Shanghai Company 3-D Prints Village of Humble Concrete Homes

International, News, Technology
Thursday, April 3, 2014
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house-3d-printed-shanghai-8

(Courtesy 3ders.org)

A Shanghai building company has erected a small village of pitched-roof, 3-D printed structures—in about a day. WinSun Decoration Design Engineering Co is behind the series of humble buildings, a fully fabricated unit is expected to cost less than $5,000. The homes were created through the use of a 490- by 33- by 20-foot 3-D printer that fabricates the basic components required for assembly.

house-3d-printed-shanghai-10

(Courtesy 3ders.org)

Rather than plastic, the machine behind these structures spits out layer upon layer of concrete made in part from recycled construction waste, industrial waste, and tailings. WinSun intends to construct 100 factories that will harness such waste in order to generate their affordable “ink,” which is also reinforced with glass fibers.

house-3d-printed-shanghai-12

(Courtesy 3ders.org)

Purists will note that the WinSun productions are not 3-D printed structures in the traditional sense. Rather than projects like these, or the contour crafting processes championed by USC Professor Berokh Khoshnev, the Shanghai homes are not printed on site layer by layer. Instead they are composites of 3-D printed parts that require human intervention in order to be assembled into something resembling a house. WinSun estimates that their methods can cut construction costs in half and sees the potential for “affordable and dignified housing” for the impoverished.

6 Responses to “Shanghai Company 3-D Prints Village of Humble Concrete Homes”

  1. Marty says:

    I believe these are components waiting to be assembled into a home, rather than stand alone cottages. I believe the $5000 figure is for the assembled home, as 5000 each, for only the “framing” of the small structures would not be a good price.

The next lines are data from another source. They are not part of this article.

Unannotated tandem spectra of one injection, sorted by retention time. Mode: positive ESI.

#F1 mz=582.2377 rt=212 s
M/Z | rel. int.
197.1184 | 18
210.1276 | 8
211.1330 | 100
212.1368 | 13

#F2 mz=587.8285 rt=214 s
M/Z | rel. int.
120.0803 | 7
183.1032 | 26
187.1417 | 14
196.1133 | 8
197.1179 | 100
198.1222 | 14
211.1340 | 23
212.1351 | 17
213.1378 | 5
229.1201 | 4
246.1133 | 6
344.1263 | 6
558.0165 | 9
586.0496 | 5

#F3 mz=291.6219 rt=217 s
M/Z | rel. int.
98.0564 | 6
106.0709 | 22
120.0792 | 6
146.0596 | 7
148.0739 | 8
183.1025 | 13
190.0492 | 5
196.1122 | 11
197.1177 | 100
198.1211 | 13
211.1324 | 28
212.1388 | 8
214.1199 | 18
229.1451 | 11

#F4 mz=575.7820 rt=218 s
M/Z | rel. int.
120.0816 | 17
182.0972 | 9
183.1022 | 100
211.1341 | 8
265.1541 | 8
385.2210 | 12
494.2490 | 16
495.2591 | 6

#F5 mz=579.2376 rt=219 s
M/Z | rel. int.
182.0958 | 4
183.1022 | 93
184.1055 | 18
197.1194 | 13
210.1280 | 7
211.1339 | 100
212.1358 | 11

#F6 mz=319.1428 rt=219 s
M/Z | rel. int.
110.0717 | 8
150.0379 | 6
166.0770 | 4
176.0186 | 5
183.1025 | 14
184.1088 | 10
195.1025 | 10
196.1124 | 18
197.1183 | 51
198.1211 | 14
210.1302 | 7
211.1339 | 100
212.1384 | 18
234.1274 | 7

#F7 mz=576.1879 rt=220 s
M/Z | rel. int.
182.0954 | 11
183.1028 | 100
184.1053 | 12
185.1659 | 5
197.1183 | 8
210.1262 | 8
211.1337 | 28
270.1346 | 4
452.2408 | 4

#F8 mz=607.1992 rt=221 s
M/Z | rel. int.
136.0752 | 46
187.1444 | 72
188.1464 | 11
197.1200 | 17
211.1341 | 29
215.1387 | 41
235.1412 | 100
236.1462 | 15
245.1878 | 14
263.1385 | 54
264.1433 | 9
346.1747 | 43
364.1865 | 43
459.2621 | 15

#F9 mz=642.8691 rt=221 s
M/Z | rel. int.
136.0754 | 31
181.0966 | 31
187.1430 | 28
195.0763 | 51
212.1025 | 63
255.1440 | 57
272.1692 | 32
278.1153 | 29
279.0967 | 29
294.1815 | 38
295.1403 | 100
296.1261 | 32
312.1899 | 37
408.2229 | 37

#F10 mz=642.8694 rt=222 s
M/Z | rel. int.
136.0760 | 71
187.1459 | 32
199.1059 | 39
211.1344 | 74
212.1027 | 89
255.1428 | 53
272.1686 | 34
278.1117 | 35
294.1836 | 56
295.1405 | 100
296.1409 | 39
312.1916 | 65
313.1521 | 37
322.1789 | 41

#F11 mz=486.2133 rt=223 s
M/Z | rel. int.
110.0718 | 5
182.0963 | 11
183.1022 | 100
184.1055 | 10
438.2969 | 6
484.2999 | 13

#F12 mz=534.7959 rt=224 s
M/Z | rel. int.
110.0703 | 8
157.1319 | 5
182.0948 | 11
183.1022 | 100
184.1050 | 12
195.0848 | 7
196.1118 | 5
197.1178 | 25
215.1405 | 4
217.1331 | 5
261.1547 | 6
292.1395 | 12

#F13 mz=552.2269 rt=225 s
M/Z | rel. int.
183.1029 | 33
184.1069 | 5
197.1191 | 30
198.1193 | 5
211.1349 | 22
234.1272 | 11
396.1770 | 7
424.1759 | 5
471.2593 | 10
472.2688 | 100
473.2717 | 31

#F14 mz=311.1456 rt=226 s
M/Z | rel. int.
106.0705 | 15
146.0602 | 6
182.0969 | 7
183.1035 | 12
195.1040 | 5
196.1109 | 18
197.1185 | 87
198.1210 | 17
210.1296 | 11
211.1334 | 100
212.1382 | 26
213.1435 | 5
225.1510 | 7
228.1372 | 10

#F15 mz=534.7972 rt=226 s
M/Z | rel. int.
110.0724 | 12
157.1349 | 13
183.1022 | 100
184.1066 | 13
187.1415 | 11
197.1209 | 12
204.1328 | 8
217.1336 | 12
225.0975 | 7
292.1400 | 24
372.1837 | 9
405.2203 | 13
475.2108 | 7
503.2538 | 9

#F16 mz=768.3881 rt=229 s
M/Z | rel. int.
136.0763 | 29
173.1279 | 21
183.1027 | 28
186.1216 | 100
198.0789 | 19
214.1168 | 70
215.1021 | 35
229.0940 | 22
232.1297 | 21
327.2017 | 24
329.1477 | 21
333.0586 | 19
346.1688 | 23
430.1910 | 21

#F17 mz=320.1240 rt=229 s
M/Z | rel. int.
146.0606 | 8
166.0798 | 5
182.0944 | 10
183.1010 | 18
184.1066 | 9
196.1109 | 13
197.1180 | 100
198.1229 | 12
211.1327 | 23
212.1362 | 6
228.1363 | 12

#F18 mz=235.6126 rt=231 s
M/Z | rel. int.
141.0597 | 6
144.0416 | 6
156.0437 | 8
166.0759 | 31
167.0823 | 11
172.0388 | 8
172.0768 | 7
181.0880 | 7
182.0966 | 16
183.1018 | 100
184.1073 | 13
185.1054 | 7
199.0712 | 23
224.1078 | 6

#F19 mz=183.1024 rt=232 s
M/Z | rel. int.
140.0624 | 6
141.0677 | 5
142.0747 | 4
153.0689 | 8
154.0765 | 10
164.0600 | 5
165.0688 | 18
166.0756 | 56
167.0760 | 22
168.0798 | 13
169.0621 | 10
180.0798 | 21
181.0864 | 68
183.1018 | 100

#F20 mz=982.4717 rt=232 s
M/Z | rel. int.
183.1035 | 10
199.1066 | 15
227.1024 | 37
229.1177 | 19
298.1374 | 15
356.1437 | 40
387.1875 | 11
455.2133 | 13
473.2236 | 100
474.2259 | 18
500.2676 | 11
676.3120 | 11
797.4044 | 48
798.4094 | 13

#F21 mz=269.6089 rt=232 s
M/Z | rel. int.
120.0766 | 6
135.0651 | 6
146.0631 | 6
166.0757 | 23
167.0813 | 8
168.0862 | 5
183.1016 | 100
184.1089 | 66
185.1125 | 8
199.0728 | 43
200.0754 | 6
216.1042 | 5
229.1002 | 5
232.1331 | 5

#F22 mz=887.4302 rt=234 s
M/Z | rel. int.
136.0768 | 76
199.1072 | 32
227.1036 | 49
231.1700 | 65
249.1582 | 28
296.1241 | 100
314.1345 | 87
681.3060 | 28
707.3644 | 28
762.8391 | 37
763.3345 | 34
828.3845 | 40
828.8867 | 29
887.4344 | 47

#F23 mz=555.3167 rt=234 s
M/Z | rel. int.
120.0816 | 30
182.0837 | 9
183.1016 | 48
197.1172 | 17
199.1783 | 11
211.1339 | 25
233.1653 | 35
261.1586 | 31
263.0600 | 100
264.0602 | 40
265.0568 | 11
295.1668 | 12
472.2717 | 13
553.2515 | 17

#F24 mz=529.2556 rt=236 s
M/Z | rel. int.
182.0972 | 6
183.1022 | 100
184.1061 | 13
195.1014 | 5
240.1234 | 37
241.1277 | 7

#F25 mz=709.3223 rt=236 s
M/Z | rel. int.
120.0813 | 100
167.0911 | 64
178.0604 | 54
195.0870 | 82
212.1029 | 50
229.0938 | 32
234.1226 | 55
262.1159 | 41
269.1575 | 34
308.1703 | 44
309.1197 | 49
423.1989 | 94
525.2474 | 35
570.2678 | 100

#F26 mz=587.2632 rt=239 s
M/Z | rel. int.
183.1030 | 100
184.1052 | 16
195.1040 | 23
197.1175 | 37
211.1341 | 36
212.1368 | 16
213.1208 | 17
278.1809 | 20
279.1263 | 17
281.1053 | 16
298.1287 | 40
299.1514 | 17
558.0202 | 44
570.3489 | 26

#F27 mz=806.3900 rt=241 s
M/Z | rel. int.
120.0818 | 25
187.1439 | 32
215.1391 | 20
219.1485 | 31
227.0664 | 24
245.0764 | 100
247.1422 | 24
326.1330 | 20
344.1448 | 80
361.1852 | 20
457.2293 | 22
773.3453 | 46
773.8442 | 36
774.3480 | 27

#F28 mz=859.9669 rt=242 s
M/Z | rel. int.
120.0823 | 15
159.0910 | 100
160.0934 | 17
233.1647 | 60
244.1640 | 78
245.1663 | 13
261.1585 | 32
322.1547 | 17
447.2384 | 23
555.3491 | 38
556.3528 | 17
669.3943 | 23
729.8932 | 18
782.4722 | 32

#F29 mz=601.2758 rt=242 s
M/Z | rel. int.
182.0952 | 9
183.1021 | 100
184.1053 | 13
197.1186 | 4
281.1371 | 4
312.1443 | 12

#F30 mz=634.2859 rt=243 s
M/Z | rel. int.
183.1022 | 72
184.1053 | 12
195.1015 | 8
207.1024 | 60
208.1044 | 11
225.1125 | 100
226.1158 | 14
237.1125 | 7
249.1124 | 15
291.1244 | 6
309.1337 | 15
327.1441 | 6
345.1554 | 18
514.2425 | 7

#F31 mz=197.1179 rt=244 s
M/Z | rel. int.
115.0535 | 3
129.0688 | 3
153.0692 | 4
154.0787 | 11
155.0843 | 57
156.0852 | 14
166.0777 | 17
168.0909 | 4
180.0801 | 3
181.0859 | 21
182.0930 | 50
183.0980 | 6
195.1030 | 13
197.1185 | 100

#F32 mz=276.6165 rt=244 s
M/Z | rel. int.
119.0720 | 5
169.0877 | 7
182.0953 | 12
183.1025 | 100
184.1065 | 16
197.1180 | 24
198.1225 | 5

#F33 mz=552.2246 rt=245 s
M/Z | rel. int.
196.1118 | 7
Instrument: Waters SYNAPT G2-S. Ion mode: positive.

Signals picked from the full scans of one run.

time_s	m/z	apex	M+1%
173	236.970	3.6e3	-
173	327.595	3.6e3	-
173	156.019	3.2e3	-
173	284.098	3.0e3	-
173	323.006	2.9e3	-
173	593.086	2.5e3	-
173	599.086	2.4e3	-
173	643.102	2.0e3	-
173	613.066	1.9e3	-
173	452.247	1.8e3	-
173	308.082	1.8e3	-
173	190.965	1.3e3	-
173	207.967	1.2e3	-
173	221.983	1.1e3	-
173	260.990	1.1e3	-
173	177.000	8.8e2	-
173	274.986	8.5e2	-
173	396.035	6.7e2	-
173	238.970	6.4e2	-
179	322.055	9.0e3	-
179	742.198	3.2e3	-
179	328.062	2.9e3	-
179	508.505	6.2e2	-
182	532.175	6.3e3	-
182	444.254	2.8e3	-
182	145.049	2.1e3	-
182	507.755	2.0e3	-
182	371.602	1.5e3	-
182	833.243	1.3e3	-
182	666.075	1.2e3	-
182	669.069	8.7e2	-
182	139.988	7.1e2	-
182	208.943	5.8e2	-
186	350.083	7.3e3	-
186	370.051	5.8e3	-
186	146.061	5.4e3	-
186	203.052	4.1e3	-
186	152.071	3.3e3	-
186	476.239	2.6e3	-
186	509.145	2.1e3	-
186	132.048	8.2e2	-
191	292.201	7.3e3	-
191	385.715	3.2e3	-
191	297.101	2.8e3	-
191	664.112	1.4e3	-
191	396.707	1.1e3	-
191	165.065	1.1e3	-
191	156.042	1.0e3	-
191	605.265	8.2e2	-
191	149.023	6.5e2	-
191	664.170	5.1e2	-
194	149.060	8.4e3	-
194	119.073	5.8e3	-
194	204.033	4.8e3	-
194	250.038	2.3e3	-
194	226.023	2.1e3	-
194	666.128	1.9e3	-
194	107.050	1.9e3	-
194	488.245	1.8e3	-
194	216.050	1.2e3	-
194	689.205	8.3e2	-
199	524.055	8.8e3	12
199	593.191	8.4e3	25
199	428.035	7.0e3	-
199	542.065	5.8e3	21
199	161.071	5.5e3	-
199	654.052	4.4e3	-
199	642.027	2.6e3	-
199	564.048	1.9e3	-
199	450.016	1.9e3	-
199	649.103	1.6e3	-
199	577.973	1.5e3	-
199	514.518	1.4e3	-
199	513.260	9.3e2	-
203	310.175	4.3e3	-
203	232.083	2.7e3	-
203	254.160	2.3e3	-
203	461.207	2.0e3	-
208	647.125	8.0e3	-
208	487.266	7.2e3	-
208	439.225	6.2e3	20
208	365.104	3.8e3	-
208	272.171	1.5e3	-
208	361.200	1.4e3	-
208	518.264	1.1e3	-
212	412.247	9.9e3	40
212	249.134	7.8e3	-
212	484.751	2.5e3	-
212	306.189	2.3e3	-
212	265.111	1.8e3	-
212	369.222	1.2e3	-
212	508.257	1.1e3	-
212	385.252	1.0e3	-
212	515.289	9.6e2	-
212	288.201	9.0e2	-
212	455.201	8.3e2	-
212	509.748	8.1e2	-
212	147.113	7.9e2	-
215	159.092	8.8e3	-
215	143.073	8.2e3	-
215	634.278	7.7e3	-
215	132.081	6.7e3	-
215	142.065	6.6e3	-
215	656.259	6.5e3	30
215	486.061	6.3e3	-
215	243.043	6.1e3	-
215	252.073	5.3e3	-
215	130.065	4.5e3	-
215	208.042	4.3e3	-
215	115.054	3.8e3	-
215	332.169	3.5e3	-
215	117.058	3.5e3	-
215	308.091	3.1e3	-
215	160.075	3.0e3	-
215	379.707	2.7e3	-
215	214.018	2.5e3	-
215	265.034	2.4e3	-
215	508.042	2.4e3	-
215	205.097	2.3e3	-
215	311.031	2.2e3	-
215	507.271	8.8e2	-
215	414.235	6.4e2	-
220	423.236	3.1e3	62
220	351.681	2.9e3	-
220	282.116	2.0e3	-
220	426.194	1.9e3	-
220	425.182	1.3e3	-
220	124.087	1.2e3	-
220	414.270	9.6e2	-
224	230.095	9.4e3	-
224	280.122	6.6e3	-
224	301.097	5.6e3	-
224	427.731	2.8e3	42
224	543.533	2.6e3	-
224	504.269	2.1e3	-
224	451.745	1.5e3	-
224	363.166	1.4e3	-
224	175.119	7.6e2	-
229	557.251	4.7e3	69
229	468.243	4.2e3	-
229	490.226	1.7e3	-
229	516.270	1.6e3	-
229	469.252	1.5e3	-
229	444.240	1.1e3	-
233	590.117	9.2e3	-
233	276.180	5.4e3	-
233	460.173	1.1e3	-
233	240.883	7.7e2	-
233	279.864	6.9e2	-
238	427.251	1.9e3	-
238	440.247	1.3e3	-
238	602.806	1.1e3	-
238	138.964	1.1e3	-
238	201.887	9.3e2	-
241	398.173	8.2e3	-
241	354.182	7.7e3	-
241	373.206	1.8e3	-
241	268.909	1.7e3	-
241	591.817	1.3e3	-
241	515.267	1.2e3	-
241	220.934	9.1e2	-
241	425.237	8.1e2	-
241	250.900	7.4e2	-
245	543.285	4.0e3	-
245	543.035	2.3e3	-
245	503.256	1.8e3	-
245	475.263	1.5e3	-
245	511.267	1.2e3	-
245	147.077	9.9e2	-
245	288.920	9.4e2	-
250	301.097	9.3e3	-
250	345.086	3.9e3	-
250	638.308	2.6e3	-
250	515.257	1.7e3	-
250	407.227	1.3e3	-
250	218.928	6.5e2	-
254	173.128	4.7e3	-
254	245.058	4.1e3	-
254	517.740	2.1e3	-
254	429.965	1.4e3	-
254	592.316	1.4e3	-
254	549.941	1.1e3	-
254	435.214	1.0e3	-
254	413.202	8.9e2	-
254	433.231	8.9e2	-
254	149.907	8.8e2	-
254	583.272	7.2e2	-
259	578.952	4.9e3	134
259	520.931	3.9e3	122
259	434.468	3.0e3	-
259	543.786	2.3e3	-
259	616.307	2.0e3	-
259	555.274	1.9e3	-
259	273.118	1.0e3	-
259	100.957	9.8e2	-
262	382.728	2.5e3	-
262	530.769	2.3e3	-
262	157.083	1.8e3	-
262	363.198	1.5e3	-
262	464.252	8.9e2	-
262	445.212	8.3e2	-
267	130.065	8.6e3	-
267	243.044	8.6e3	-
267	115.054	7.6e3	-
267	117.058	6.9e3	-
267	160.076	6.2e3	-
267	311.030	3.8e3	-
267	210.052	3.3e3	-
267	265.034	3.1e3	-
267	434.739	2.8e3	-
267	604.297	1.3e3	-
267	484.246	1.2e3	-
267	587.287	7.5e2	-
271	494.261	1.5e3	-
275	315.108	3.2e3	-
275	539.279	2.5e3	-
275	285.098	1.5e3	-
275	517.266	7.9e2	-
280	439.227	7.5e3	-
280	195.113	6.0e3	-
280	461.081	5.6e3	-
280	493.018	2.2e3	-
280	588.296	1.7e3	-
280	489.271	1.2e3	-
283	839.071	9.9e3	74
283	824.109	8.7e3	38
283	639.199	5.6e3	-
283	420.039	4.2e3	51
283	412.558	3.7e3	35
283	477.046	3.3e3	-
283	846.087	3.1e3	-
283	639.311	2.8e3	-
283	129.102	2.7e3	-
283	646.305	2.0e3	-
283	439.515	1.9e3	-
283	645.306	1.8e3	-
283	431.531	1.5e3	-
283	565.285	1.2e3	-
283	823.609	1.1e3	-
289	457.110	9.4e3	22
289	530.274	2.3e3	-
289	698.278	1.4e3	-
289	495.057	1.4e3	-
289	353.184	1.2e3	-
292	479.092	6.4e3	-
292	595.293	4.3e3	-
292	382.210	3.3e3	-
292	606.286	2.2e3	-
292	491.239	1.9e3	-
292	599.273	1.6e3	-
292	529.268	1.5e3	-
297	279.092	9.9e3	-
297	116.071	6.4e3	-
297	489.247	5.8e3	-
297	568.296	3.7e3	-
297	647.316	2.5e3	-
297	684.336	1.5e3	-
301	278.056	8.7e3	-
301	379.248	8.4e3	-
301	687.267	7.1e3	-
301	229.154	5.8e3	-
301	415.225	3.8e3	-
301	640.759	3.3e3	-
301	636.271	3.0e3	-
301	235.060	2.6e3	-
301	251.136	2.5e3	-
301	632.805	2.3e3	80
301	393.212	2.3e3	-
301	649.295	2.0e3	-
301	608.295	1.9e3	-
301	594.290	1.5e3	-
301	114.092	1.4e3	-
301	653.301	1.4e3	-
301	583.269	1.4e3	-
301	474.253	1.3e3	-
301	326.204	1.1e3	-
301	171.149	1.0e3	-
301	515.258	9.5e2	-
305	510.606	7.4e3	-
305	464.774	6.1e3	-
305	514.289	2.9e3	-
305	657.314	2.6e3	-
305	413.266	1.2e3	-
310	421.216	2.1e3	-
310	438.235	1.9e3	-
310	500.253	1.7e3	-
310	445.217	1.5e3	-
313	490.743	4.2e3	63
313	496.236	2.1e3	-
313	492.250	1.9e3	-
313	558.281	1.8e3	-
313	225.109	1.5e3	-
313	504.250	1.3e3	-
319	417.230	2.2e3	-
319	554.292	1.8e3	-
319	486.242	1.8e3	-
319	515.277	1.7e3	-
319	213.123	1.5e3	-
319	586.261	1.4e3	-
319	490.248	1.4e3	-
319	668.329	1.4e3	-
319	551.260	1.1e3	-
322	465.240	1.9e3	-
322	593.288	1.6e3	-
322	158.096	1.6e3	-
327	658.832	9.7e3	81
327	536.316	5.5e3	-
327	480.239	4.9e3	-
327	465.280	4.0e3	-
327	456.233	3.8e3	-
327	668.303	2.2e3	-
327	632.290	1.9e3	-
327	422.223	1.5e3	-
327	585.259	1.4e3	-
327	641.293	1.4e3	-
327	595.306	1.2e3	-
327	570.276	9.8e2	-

2. Raphael Sperry says:

    Thanks for providing all the detailed pictures! Outside of the 3rd printed pieces, this cottage appears to require metal roofing and aluminum storefront glazing, plus the fasteners and caulks needed to assemble those to the frame. The 3rd printed part does not appear to contain insulation, plumbing, lighting (or any other electrical connection), or a foundation. Building codes for developing countries present an interesting moral question as to whether the necessities viewed as public safety measures in the developed world can be safely omitted in these kinds of projects. But that aside, 3d printing does not yet seem to have solved the more complex technical challenges of architecture…

  3. Danny Newton says:

    This suggest some kind of emergency shelter in post disaster/recovery situations to me. It would compete for fresh water though.

  4. Thom Huggett says:

    The structures also appear to be only reinforced by a wire (?) mesh. Buildings in areas of seismic hazard need to be properly reinforced and detailed to resist lateral loadings.

  5. moladi says:

    We produce homes in-situ with moladi plastic formwork, in a day. We work with cement / mortar / concrete on a daily bases. If “these structures spits out layer upon layer of concrete made in part from recycled construction waste, industrial waste, and tailings”, it would be impossible to lift or erect these “structures” in 24 hours as they do not have sufficient strength to be lifted or moved and will collapse and crack. Therefore the statement that ” a small village was erected in about a day” is not true. If this is false then what is true?

  6. wilhelm kaiser says:

    Dear Moladi
    Can you give me more info on your system? website?
    I think this 3d system is interesting to evaluate for developing countries, would like to do a test in Haiti whenever they are ready for it…
    Wilhelm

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